Second, cattle are wary, easily spooked creatures, and would not stand placidly in place while human strangers staggered toward them in the dead of night.
Third, adult cattle weigh more than 1,000 pounds, are squarely built, and have strong shoulders and sturdy legs.
"There's a reason the adjective 'beefy' exists," Swearingen wrote in his piece. "You'd have more luck trying to tip over a Camry than a cow."
Swearingen cited a 2005 study by the University of British Columbia, which examined the physics of supposed cow tipping. The Canadian study concluded that it would take 2,910 Newtons of force, requiring a coordinated effort by 4.43 human adults, to topple a 1,500-pound bovine, assuming the cow stood still for the experiment. "It just make the physics of it all, in my opinion, impossible," according to UBC researcher Margo Lillie.
But the main piece of evidence Swearingen cites in busting the cow tipping myth wasn't around when I wrote my 2001 column:
"YouTube, the largest clearinghouse of human stupidity the world has ever known -- where you can see hours of kids taking the cinnamon challenge, teens jumping off rooftops onto trampolines, or the explosive effects of fireworks set off indoors -- fails to deliver one single actual cow-tipping video," Swearingen wrote.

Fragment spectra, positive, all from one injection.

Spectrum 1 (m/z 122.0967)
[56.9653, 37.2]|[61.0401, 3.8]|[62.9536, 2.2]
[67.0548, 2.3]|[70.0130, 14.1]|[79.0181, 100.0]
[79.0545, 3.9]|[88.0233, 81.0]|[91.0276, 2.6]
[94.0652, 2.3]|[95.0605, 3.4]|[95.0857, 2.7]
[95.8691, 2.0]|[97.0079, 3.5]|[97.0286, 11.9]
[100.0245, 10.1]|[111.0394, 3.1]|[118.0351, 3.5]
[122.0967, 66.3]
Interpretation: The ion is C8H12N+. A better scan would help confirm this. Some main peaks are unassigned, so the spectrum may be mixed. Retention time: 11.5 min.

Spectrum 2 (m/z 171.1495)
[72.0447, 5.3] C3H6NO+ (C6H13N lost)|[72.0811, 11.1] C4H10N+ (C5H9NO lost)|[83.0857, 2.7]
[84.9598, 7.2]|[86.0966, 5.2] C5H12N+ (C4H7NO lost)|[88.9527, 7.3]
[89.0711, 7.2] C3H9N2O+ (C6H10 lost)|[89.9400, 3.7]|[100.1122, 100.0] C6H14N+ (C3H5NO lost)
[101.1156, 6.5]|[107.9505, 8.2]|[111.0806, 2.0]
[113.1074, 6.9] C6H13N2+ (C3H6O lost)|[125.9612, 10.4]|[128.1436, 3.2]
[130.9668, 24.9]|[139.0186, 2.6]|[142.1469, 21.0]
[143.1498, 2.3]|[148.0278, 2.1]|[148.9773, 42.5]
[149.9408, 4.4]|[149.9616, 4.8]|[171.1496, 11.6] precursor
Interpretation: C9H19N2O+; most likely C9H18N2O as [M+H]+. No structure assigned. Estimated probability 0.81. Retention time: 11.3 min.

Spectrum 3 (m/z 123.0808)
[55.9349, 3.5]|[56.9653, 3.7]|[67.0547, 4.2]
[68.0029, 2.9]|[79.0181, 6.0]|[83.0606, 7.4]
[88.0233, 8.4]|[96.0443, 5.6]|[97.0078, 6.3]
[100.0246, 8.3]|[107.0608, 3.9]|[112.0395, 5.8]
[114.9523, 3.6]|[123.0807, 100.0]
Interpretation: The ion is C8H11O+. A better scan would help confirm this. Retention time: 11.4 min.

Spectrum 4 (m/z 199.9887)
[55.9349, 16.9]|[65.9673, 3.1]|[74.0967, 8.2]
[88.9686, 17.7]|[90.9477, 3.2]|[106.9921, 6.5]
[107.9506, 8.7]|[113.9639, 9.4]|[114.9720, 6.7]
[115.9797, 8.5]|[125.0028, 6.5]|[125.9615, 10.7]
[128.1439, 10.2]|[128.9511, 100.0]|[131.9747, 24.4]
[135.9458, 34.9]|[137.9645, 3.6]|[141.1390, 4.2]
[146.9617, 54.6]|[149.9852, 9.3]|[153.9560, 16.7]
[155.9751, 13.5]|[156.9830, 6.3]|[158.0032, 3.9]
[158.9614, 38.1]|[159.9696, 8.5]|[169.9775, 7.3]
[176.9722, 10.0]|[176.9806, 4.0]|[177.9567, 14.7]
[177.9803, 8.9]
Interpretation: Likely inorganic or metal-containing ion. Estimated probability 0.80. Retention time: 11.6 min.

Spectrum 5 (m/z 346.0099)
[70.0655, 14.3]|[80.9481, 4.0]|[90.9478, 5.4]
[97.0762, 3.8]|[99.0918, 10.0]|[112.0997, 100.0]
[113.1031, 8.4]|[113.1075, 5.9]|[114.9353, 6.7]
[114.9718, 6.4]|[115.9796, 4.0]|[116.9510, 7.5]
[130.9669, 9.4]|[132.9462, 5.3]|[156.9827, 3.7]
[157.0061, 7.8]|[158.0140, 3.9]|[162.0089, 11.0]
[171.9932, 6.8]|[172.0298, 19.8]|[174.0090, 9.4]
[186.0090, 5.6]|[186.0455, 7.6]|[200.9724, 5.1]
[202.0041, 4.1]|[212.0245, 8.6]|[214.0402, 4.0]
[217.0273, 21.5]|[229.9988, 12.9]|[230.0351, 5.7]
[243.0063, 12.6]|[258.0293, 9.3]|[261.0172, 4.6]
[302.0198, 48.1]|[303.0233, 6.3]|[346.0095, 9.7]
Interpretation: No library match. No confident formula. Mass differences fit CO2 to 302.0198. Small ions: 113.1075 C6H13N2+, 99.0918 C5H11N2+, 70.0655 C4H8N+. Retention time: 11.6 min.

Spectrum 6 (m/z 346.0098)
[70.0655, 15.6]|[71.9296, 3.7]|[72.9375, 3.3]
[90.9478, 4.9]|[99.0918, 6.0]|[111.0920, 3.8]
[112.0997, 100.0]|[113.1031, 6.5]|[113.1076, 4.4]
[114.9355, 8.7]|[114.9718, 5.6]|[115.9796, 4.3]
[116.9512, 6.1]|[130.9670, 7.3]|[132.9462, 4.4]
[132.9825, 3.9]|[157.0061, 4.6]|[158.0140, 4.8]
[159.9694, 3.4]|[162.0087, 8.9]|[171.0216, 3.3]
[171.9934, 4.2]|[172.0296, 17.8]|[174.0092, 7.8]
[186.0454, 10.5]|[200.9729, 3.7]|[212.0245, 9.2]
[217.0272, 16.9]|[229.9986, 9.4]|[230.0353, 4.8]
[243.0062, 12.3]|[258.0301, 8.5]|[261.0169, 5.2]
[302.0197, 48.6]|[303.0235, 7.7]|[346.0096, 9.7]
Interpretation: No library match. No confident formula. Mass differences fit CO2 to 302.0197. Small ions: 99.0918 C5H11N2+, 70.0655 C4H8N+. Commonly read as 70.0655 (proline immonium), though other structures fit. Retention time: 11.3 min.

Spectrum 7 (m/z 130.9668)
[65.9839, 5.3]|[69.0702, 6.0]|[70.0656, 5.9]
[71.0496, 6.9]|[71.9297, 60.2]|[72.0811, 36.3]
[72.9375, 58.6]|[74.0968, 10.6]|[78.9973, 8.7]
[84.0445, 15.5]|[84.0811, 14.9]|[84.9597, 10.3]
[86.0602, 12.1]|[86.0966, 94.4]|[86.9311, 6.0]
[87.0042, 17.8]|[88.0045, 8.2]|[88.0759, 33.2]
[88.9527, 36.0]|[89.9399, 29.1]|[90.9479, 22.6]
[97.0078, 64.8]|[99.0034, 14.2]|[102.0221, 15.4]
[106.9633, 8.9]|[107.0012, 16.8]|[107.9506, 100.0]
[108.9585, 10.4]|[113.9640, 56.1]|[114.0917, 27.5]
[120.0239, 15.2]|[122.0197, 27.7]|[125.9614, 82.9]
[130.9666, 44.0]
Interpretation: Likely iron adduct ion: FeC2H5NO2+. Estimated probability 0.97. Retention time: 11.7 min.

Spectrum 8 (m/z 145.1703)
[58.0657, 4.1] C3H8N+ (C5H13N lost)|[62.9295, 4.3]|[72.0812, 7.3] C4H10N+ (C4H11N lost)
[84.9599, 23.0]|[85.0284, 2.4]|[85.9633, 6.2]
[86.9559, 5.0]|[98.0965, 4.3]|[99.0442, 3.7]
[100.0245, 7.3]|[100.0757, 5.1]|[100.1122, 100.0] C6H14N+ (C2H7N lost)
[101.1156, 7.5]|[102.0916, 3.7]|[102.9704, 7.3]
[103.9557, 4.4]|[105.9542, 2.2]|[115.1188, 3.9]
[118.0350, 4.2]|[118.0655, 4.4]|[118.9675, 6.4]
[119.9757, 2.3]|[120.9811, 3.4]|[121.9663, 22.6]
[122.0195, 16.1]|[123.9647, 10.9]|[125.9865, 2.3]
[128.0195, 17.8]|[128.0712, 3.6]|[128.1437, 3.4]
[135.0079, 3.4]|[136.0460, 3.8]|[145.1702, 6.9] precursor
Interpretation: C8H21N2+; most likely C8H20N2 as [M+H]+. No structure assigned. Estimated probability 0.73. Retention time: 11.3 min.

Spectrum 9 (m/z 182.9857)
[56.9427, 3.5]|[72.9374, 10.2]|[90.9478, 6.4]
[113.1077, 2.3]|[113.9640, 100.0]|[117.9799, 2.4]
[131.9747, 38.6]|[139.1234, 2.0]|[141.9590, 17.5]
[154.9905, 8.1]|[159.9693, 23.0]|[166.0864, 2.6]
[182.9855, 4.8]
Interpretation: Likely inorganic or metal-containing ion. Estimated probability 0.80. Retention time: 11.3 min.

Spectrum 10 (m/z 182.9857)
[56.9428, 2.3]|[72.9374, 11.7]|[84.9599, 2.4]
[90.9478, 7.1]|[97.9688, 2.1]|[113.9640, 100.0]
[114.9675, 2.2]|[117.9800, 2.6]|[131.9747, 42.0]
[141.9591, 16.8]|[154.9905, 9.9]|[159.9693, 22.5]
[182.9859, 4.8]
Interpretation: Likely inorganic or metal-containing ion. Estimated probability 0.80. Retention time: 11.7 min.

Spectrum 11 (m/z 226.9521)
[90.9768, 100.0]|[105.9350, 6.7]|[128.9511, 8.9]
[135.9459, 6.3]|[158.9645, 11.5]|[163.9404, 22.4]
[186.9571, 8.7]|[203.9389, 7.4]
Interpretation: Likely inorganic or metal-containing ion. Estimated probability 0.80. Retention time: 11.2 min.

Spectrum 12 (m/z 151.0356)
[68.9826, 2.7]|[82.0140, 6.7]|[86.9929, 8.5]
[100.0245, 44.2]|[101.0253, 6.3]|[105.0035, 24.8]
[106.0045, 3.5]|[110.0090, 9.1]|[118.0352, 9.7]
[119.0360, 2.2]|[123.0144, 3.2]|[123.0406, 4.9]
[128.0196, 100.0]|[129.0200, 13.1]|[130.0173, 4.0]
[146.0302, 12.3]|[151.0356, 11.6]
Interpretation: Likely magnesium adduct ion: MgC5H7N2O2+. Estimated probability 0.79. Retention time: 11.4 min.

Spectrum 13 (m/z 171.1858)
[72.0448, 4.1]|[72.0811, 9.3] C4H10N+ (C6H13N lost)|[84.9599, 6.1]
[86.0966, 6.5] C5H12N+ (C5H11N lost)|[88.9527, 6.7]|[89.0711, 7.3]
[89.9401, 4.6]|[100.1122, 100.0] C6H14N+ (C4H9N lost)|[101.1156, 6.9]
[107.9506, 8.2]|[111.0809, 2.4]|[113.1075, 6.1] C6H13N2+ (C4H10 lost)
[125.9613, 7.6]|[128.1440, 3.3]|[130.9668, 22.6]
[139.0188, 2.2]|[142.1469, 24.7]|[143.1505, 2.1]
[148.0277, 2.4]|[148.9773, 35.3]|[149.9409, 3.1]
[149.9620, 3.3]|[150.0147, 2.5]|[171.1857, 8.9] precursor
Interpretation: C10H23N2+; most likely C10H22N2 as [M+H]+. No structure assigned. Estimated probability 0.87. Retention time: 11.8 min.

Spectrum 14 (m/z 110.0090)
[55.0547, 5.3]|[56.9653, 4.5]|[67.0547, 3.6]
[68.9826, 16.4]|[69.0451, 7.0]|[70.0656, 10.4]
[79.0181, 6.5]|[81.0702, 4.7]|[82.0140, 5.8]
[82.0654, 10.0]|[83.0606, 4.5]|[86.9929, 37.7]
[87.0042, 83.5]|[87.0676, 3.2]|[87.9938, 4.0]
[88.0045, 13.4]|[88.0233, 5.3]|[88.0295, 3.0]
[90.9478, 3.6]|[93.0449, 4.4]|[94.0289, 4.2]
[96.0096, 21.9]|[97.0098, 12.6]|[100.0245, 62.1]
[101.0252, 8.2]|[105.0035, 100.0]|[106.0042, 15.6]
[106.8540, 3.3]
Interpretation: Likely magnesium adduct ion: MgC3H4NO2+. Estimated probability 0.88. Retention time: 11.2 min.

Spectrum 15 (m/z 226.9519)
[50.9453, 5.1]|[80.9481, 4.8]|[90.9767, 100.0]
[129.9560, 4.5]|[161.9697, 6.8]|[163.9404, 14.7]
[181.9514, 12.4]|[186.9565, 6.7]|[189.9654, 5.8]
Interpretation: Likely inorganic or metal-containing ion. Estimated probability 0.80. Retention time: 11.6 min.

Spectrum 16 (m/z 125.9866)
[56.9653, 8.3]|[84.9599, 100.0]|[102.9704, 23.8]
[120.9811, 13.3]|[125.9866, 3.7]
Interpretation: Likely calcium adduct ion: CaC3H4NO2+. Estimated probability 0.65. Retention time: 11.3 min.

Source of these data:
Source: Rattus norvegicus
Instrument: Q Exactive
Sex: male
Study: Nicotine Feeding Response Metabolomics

Despite compelling evidence that it's an activity with no chance for success, cow tipping will continue to attract the gullible, the impaired and the bored, Swearingen predicts.
Cow tipping, he said, has evolved into "a newer, drunker and more dangerous version of the snipe hunt. You take a wet-behind-the-ears kid out into the field, feed him a few brews and tell him to go find Bessie and give her a shove. You, meanwhile, spend some quality time listening to someone slipping and sliding in a dark and muddy field."And lucky for the cows, there's no chance they'll end up on their sides -- unless it's from laughing at the drunken fools staggering through their pasture.